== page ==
4 January 2015 | moonspinner55
Flashes of an erratic filmmaking talent...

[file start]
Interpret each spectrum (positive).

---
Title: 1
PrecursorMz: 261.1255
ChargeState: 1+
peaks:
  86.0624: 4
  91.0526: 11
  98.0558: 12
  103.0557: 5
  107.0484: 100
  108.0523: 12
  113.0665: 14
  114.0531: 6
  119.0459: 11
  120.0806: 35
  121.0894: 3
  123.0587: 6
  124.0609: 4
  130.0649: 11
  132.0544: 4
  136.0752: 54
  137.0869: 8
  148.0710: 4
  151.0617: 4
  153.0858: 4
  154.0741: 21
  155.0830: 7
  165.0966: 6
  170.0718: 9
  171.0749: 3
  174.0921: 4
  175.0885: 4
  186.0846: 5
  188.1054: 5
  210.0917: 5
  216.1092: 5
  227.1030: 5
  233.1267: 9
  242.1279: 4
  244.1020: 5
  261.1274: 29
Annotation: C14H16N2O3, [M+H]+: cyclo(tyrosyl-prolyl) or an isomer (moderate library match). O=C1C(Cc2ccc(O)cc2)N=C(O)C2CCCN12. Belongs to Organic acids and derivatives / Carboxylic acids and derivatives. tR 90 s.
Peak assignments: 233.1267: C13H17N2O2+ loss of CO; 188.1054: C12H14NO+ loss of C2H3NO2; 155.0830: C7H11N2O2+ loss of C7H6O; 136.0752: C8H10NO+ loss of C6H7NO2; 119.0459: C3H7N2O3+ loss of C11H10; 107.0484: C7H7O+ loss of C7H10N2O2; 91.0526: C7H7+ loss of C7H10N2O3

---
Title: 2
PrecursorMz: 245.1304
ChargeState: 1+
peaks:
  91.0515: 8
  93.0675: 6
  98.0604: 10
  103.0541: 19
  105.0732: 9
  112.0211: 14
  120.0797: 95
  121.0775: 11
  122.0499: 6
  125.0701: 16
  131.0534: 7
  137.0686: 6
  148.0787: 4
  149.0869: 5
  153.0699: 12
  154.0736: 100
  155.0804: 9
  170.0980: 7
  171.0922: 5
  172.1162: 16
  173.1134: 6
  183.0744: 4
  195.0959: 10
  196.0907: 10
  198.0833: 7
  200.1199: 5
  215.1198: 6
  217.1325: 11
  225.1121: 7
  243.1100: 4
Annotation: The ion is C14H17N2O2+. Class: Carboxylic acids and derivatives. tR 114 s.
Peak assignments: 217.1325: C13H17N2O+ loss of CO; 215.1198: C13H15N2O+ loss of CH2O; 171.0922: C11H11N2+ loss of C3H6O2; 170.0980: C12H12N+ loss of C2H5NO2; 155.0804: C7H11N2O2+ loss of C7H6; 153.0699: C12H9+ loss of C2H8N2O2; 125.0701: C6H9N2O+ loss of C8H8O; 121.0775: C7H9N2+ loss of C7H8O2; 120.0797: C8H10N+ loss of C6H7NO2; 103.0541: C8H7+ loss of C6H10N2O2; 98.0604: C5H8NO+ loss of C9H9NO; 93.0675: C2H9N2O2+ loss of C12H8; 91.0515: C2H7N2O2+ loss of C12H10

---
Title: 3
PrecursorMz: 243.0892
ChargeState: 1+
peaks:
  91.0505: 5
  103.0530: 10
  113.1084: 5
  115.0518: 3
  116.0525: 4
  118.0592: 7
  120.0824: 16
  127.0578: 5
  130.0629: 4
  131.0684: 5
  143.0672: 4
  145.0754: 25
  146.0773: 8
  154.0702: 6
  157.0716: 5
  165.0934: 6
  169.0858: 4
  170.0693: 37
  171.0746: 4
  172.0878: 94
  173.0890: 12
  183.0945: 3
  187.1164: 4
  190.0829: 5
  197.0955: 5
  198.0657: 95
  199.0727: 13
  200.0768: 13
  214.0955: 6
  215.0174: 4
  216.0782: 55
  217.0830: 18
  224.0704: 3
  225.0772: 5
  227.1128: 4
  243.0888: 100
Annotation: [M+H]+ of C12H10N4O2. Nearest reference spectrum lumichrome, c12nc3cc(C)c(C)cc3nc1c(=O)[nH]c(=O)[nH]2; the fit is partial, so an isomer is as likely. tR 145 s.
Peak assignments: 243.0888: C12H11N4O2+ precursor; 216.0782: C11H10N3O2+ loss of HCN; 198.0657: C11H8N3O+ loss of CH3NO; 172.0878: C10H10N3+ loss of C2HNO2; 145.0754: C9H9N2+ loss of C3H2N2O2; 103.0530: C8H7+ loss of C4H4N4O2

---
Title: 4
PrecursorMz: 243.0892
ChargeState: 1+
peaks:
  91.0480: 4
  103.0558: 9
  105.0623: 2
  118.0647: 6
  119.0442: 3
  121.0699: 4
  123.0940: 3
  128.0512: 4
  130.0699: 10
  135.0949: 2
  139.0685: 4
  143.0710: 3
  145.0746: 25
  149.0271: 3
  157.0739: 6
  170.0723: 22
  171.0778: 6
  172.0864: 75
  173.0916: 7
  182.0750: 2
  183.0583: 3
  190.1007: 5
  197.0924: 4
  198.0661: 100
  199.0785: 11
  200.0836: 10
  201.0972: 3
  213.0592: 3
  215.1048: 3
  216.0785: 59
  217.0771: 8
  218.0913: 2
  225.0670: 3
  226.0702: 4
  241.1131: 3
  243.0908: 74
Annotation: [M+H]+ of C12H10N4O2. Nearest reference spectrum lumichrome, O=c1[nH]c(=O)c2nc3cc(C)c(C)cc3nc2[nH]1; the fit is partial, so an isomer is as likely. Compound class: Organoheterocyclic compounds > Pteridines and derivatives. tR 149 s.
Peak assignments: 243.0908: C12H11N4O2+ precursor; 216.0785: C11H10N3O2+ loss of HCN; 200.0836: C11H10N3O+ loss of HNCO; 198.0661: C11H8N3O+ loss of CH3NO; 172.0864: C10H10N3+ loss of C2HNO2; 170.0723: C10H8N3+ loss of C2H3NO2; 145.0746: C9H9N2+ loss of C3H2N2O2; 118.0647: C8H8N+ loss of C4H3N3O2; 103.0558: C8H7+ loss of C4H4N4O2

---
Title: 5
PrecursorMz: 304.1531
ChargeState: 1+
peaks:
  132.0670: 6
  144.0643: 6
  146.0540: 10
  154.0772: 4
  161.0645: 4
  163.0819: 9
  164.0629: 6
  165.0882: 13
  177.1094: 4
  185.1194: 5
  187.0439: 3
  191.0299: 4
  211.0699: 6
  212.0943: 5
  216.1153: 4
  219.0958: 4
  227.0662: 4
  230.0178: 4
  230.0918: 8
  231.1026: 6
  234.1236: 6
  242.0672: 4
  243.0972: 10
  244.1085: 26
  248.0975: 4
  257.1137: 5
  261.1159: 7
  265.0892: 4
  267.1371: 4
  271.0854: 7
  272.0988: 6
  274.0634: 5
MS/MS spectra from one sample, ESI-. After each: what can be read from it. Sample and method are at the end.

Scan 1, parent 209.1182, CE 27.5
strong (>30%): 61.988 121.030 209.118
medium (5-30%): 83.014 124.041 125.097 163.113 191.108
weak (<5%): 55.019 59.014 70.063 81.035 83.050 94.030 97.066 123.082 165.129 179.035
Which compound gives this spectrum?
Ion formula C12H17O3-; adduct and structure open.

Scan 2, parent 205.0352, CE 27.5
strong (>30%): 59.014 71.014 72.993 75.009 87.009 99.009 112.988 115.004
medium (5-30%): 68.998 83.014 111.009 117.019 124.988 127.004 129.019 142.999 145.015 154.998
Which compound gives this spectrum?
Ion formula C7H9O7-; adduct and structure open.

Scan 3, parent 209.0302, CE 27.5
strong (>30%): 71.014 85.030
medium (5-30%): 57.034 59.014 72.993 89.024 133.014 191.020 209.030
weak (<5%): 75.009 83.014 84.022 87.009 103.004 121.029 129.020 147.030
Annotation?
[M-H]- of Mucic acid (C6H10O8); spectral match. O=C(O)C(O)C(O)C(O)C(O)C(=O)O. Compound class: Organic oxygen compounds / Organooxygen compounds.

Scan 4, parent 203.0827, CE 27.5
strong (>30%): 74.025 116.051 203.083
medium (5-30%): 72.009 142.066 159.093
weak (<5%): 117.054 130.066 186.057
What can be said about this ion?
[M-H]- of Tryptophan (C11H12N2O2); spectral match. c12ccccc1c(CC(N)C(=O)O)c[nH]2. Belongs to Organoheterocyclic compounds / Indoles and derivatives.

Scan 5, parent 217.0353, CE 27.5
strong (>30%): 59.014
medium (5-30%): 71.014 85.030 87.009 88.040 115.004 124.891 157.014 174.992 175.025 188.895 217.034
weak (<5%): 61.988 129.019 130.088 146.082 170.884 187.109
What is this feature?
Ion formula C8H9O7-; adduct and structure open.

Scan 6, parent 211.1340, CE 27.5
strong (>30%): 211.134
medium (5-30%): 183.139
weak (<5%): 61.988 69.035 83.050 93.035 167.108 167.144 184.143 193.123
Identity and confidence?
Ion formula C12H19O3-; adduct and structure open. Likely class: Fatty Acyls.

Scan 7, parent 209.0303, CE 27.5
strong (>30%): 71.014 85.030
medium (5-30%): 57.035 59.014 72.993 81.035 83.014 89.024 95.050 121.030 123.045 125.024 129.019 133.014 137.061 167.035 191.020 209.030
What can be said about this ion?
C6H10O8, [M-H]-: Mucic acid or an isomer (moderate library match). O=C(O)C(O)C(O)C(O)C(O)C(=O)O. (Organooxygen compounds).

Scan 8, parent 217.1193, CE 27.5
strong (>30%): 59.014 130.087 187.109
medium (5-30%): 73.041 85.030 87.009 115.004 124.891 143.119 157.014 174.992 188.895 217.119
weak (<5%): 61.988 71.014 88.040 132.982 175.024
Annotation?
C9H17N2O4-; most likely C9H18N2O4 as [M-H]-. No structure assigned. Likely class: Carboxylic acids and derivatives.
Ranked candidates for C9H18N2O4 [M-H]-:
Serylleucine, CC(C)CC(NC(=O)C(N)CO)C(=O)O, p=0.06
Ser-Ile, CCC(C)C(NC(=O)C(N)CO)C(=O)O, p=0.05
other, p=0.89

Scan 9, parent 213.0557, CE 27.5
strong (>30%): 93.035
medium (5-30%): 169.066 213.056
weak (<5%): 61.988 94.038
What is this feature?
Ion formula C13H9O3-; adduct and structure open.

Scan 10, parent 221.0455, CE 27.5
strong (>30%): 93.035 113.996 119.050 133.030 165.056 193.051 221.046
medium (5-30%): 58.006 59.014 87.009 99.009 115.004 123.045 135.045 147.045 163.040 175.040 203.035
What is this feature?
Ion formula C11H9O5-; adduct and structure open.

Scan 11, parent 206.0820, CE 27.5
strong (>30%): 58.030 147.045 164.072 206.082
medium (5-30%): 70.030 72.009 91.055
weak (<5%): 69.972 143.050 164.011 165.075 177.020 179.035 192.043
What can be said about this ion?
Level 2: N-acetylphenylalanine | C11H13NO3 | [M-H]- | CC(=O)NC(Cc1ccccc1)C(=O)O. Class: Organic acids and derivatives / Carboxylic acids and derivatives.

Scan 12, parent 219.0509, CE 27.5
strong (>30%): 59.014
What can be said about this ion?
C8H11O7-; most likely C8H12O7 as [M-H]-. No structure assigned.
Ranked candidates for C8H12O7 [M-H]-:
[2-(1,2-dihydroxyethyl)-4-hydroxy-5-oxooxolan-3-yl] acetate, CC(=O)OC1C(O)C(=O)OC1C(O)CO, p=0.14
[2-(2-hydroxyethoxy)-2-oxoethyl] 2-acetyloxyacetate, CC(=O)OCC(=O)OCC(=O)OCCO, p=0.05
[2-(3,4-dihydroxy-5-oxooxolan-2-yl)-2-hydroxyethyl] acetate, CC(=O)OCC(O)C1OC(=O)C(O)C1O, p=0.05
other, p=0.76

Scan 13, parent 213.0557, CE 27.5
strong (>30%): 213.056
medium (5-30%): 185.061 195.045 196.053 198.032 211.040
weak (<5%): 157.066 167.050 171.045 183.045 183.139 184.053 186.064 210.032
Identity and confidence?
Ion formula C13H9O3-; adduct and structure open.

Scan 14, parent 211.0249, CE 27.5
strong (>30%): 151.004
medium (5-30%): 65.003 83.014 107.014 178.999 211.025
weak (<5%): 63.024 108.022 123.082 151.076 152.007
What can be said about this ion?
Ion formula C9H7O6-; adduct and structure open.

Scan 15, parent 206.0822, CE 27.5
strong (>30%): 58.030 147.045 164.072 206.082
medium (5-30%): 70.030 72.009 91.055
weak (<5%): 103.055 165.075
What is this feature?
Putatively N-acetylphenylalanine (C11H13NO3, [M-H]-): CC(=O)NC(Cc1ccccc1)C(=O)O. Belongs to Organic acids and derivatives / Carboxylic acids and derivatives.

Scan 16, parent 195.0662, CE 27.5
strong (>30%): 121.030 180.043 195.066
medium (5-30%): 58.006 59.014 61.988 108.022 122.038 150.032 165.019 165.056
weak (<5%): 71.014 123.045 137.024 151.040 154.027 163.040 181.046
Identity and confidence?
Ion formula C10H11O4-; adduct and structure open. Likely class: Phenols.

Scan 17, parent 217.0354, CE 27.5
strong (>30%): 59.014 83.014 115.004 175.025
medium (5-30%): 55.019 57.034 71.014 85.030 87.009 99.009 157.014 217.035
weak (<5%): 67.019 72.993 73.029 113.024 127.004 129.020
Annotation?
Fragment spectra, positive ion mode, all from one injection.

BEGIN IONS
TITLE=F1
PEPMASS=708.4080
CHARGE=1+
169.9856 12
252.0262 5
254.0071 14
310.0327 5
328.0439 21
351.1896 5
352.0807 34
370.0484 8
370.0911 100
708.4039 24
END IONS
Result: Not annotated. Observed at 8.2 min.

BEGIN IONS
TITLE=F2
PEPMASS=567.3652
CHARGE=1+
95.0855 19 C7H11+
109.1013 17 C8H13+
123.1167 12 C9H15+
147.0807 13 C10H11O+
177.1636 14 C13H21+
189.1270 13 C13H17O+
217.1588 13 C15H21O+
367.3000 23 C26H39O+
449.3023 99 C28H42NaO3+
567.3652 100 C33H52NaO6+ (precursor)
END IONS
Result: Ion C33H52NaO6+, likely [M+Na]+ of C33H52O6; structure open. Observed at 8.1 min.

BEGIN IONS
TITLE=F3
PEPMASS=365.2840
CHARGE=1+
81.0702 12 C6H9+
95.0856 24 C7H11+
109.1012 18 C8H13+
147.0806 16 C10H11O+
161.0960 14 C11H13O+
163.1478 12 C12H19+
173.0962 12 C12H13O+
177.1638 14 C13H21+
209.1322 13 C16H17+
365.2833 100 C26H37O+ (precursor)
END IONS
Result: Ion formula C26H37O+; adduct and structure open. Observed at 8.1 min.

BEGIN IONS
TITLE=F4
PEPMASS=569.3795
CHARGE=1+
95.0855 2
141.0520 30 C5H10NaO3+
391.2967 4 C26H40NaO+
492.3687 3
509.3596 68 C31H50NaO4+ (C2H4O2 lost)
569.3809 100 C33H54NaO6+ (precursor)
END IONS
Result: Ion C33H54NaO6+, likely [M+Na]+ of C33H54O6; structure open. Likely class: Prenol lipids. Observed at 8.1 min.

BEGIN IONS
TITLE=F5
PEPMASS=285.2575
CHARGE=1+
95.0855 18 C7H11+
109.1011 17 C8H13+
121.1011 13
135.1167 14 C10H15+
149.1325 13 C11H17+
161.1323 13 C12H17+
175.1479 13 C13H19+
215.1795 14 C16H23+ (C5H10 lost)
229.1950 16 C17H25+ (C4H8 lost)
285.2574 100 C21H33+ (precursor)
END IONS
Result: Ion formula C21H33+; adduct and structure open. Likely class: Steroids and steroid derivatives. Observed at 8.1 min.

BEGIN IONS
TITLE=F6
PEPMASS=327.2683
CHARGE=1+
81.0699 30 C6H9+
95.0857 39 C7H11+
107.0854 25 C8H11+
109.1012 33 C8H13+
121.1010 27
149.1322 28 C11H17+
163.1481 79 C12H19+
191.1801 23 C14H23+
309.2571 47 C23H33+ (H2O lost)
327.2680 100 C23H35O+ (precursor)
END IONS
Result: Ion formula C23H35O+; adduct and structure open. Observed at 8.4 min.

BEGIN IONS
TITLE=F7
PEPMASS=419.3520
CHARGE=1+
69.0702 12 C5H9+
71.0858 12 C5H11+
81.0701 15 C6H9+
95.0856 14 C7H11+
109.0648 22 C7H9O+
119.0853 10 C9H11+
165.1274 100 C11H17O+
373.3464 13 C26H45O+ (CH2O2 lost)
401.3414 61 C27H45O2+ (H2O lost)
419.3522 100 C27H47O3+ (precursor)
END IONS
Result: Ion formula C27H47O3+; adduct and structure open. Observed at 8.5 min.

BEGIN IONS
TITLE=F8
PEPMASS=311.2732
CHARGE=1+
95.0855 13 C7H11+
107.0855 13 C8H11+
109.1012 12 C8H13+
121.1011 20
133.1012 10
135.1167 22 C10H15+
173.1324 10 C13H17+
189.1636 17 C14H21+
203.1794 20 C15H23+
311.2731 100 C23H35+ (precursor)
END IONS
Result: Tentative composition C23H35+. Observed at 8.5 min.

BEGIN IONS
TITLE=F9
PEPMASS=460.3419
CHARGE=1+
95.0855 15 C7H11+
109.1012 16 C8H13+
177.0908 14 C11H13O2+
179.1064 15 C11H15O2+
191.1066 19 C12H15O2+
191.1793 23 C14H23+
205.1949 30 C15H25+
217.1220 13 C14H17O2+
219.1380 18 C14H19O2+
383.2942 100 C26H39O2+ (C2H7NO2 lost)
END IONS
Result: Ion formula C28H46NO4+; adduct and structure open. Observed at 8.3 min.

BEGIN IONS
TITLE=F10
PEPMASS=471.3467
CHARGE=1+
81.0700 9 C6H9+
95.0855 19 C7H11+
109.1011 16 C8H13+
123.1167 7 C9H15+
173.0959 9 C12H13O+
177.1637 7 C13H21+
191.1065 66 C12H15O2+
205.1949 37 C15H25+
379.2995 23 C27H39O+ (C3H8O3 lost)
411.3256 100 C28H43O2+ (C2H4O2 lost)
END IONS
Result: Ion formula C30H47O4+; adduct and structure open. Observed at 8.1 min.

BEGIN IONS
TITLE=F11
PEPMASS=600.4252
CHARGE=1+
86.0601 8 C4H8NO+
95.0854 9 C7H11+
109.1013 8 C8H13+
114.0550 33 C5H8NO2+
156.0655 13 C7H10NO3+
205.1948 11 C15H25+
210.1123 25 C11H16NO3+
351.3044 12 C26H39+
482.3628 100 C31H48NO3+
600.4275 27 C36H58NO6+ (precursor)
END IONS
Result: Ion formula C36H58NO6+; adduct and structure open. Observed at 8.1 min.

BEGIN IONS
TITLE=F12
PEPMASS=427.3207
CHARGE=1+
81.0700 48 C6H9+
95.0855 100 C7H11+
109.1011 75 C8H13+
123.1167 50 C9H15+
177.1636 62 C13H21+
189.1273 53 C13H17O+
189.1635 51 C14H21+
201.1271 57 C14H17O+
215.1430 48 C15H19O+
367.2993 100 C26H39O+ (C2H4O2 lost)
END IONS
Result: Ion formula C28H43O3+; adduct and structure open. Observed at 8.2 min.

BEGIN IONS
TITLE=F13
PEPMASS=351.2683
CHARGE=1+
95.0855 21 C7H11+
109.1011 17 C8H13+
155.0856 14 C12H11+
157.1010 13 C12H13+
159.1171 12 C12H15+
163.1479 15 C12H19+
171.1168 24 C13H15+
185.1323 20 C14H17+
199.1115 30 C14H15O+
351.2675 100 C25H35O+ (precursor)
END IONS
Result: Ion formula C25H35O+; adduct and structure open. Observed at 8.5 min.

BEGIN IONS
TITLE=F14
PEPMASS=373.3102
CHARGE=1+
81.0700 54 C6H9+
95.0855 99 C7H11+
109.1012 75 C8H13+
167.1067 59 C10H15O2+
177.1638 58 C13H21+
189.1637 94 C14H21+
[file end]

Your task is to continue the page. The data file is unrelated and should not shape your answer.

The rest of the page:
Ron Mann's rather soft documentary on movie director Robert Altman, who amusingly was fired by Jack Warner from his first theatrical film (1968's "Countdown") because of Altman's desire to have the actors overlap their dialogue. Altman, who began as a TV writer, slowly worked his way into the director's chair for a variety of television programs such as "Hawaiian Eye," "Bonanza" and "Combat!" It was on the series "Whirlybirds" that he met his wife, actress Kathryn Reed, who would remain by Altman's side for the remainder of his life. Home movies and behind-the-scenes footage highlights this otherwise unenlightening piece, with a narrative that reads something like this: "Once he finished that film, Altman began his next picture. After it was completed, he began a new project." There are a few nice touches (such as critic Gene Shalit's colorful TV review of Altman's "Popeye"), but otherwise extremely little about how each of Altman's eclectic projects were perceived by the public. Apparently an absentee-father, Altman, who passed away November 20, 2006, is nevertheless praised by the family members who took part in "Altman"; still, it's a documentary with only a passing resemblance to documentaries. ** from ****